Many teachers in remote and underprivileged areas of Iran are making sacrifices to keep instructing their students amid the closure of schools because of the COVID-19 pandemic.
With the onset of the coronavirus the Iranian government announced the schools must be shut down until further notice. Therefore, teachers started to educate their students via television, mobile phone applications and the internet.
However, there are some students in remote areas who do not have access to these facilities, and the teachers are instructing them in person. Even though they do not get high salaries, they pay the fare themselves to commute to the place where their students live.
One of these teachers is Moharram Navazesh who travels a long distance every day to instruct his students. He travels 110 kilometres every day to reach his students, and of course his students come from the villages in groups of two or three. They observe the principles of health and social distancing in the classes that are held in Ardabil province.
“Due to the social distancing and in order for the students to be separated from each other, I teach each grade separately,” he says.
All the teachers of the villages of Jafarabad in Moghan region are present at schools these days, taking care of the educational and even cultural issues of their students.
Amid the corona outbreak, students with special needs must not lag behind. The situation of these students is a little different from that of ordinary students, and this multiplies their teachers’ efforts.
The education ministry has provided facilities for students with special needs to be able to benefit from virtual teaching, but this method is not like face-to-face training and real classroom atmosphere. Atefeh Rajabi is a teacher at Payam School in Gotvand, Khuzestan Province.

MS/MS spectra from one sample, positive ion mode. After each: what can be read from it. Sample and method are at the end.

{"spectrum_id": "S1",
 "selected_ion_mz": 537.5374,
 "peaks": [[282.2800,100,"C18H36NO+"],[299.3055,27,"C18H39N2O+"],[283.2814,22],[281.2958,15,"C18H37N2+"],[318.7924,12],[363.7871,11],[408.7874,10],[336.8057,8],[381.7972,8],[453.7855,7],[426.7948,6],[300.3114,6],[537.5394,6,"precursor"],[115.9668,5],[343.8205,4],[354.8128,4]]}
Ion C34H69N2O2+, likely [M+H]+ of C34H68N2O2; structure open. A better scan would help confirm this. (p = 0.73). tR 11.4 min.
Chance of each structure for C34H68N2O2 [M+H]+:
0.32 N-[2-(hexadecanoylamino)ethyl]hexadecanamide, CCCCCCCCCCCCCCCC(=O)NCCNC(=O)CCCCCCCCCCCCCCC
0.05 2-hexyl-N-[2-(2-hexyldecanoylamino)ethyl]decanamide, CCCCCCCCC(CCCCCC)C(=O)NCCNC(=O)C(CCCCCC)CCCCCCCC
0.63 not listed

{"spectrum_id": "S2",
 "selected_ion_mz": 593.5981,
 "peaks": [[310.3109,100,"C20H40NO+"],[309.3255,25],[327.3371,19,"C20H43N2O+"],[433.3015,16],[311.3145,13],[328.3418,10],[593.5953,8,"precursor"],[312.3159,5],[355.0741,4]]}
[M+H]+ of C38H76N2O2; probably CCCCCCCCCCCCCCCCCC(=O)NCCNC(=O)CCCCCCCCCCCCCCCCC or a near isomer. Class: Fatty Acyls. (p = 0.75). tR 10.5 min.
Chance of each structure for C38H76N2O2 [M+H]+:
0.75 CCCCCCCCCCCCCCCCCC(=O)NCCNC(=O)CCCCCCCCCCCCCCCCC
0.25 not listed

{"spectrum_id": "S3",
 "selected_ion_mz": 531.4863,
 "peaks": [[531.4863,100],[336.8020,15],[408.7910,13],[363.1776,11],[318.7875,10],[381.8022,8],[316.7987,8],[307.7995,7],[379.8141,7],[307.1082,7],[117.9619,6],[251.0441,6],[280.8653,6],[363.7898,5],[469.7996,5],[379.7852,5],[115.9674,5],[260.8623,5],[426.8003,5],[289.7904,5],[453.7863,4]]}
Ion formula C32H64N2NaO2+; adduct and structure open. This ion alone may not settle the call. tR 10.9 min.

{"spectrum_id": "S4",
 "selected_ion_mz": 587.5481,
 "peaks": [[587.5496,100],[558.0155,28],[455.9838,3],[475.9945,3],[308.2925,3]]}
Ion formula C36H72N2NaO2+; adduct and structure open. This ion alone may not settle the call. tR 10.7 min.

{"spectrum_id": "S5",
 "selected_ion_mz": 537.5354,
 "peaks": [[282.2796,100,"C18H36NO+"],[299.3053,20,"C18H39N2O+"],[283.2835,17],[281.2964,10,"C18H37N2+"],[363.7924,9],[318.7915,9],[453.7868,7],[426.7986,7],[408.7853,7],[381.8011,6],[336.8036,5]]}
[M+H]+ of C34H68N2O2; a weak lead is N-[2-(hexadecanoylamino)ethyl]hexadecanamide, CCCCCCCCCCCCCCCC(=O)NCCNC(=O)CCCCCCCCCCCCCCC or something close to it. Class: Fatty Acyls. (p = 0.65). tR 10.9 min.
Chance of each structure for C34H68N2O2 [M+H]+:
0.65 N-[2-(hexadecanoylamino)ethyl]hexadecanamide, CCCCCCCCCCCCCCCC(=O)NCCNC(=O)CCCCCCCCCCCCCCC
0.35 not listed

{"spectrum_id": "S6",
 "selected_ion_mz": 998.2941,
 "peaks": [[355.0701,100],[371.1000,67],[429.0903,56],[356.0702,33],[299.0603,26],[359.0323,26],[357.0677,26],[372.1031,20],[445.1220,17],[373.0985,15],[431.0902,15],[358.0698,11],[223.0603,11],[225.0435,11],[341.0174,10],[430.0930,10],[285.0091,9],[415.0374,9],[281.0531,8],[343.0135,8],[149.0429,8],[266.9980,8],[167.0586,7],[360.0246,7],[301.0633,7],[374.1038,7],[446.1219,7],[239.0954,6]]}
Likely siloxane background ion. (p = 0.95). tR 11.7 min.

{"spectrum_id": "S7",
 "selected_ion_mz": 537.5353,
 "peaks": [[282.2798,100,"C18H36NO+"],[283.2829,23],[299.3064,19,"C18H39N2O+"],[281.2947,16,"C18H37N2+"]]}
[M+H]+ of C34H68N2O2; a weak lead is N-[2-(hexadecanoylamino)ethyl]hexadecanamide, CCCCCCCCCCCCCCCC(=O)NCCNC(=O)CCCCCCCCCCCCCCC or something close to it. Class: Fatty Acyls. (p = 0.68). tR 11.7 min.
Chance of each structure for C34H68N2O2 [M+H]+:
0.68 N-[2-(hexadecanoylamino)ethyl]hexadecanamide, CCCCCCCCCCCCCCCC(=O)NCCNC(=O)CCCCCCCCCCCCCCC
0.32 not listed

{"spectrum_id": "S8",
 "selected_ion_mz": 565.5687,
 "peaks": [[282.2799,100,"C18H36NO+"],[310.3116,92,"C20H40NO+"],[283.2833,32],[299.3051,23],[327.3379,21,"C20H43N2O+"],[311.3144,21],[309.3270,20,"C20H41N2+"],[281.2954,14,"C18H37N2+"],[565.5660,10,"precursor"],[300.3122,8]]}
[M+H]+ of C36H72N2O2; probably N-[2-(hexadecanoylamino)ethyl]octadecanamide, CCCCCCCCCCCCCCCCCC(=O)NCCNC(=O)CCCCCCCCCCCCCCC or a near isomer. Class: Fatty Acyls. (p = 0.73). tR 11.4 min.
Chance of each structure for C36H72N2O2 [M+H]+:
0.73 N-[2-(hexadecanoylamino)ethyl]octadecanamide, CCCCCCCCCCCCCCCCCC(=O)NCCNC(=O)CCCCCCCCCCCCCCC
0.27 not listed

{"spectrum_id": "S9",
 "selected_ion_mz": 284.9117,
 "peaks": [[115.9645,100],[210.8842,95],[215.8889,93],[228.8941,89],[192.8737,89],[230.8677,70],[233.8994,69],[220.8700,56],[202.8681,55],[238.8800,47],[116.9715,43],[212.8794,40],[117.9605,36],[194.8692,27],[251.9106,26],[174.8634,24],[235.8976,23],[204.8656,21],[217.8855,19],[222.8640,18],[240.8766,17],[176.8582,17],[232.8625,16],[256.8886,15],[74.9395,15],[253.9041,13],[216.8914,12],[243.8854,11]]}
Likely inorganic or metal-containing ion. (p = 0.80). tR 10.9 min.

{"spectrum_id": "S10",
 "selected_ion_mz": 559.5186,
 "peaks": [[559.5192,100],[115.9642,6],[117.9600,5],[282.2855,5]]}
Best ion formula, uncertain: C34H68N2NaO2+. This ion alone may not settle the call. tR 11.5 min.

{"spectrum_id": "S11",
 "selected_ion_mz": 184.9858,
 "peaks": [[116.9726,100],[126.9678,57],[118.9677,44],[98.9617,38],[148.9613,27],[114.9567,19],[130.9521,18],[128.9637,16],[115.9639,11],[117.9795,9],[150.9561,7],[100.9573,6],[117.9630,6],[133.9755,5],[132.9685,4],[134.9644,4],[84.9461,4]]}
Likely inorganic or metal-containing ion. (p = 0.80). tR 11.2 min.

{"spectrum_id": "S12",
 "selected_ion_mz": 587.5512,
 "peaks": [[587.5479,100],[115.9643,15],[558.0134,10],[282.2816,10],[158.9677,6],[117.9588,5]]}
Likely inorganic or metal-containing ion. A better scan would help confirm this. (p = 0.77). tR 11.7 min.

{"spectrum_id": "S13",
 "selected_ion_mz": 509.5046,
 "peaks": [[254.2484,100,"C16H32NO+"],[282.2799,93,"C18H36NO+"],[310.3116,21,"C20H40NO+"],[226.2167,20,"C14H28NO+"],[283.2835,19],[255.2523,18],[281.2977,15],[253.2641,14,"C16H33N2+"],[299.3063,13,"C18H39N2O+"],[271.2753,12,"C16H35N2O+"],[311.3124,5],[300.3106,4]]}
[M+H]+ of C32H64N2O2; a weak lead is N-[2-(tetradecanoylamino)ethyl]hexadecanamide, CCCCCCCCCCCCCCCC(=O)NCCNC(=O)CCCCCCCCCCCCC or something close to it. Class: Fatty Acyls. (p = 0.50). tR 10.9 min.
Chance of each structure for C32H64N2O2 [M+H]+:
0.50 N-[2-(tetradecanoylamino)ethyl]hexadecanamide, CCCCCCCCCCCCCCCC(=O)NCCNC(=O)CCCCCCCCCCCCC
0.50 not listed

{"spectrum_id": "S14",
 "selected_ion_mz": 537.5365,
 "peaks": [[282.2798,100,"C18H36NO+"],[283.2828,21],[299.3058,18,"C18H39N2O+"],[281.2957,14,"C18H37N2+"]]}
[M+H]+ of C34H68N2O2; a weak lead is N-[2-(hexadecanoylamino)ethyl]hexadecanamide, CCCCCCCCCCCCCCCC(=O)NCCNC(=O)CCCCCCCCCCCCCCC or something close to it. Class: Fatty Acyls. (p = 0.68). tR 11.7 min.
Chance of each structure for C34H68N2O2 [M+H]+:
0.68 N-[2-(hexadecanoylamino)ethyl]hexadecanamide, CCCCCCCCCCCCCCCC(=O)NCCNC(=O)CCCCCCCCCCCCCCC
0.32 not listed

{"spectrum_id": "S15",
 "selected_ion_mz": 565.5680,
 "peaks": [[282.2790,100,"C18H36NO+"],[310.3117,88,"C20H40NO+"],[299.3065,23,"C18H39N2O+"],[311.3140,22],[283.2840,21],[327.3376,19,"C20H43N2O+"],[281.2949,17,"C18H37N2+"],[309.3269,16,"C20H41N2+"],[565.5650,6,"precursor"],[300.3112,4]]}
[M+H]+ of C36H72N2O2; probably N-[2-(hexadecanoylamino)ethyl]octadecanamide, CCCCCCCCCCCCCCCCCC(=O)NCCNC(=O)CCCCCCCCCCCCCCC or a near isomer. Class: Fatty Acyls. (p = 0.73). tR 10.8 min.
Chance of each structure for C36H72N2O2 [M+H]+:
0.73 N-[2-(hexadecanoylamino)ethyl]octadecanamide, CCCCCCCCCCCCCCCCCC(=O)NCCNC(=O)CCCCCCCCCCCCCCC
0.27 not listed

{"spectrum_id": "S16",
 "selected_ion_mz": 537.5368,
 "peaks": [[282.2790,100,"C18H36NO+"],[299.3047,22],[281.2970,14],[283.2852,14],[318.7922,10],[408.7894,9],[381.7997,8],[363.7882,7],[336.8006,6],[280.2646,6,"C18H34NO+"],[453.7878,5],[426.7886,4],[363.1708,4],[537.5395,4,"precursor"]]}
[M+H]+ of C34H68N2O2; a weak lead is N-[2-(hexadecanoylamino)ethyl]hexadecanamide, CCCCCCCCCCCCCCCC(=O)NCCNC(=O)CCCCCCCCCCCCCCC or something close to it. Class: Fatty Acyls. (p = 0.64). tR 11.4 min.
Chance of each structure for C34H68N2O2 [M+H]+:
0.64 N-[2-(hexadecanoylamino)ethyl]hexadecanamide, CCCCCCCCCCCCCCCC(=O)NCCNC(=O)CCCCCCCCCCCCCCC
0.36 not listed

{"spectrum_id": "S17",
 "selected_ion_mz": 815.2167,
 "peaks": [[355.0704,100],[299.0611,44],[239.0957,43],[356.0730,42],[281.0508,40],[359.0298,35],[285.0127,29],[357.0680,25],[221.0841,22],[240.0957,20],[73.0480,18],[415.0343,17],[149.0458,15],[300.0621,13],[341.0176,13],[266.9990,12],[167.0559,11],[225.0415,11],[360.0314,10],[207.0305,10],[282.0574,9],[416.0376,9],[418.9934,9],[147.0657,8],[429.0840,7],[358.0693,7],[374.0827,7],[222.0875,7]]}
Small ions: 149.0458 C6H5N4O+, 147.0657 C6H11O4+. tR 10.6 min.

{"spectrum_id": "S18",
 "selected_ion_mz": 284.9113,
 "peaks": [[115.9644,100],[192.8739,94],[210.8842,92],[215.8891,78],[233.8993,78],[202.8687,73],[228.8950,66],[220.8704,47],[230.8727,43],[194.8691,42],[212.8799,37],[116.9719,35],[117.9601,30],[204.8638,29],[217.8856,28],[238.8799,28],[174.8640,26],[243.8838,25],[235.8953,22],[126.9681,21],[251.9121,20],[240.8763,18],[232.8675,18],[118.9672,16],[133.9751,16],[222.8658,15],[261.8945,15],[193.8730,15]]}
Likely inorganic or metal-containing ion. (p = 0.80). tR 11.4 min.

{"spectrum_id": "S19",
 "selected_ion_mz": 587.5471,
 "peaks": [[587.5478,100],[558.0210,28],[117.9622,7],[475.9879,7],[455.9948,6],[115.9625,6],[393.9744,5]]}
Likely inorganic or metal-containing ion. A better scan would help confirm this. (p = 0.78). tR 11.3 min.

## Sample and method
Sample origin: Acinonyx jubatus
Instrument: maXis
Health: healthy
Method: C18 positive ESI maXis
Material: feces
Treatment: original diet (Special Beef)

When she saw that Fatemeh, one of her students, could not use mobile phone and tablet because of her physical and mobility problems and weakness in her hand muscles, she decided to go to Fatemeh’s house and sometimes Fatemeh would come to her to practice lessons.
At present, with the cooperation of IRIB, televised trainings are aired on channels 4 and 7. Meanwhile teachers are also educating their students in the cyberspace. However, there are some students who may not have access to none of these methods of training, or may not be able to use them for a variety of reasons.
Tahereh Nekouian is a first grade elementary school teacher who teaches Afghan students in the city of Noorabad Mamasani in person.
“14 out of 30 students do not have access to television, the Internet and smartphones, so I decided to teach these students in person while observing hygienic principles and social distancing,” she said.
Some teachers, despite being sick or injured, continued educating their students. One of them is Sajjad Ahmadi, the teacher of nomadic students in Harsin city of Kermanshah province, western Iran. Although he has injuries, he goes door to door to teach his nomadic students.
Another teacher who was suffering from kidney and heart disease teaches his nomadic students in meadows.
The other one in the city of Saveh spent one month of his salary to buy Internet service for her poor students.
Another example is a devoted teacher in the city of Ahar in East Azarbaijan province, who bought a TV set for her student when she found out they did not have a TV at home.
These are some instances of the devotion of Iranian teachers who never forget their students despite their own lives being at risk.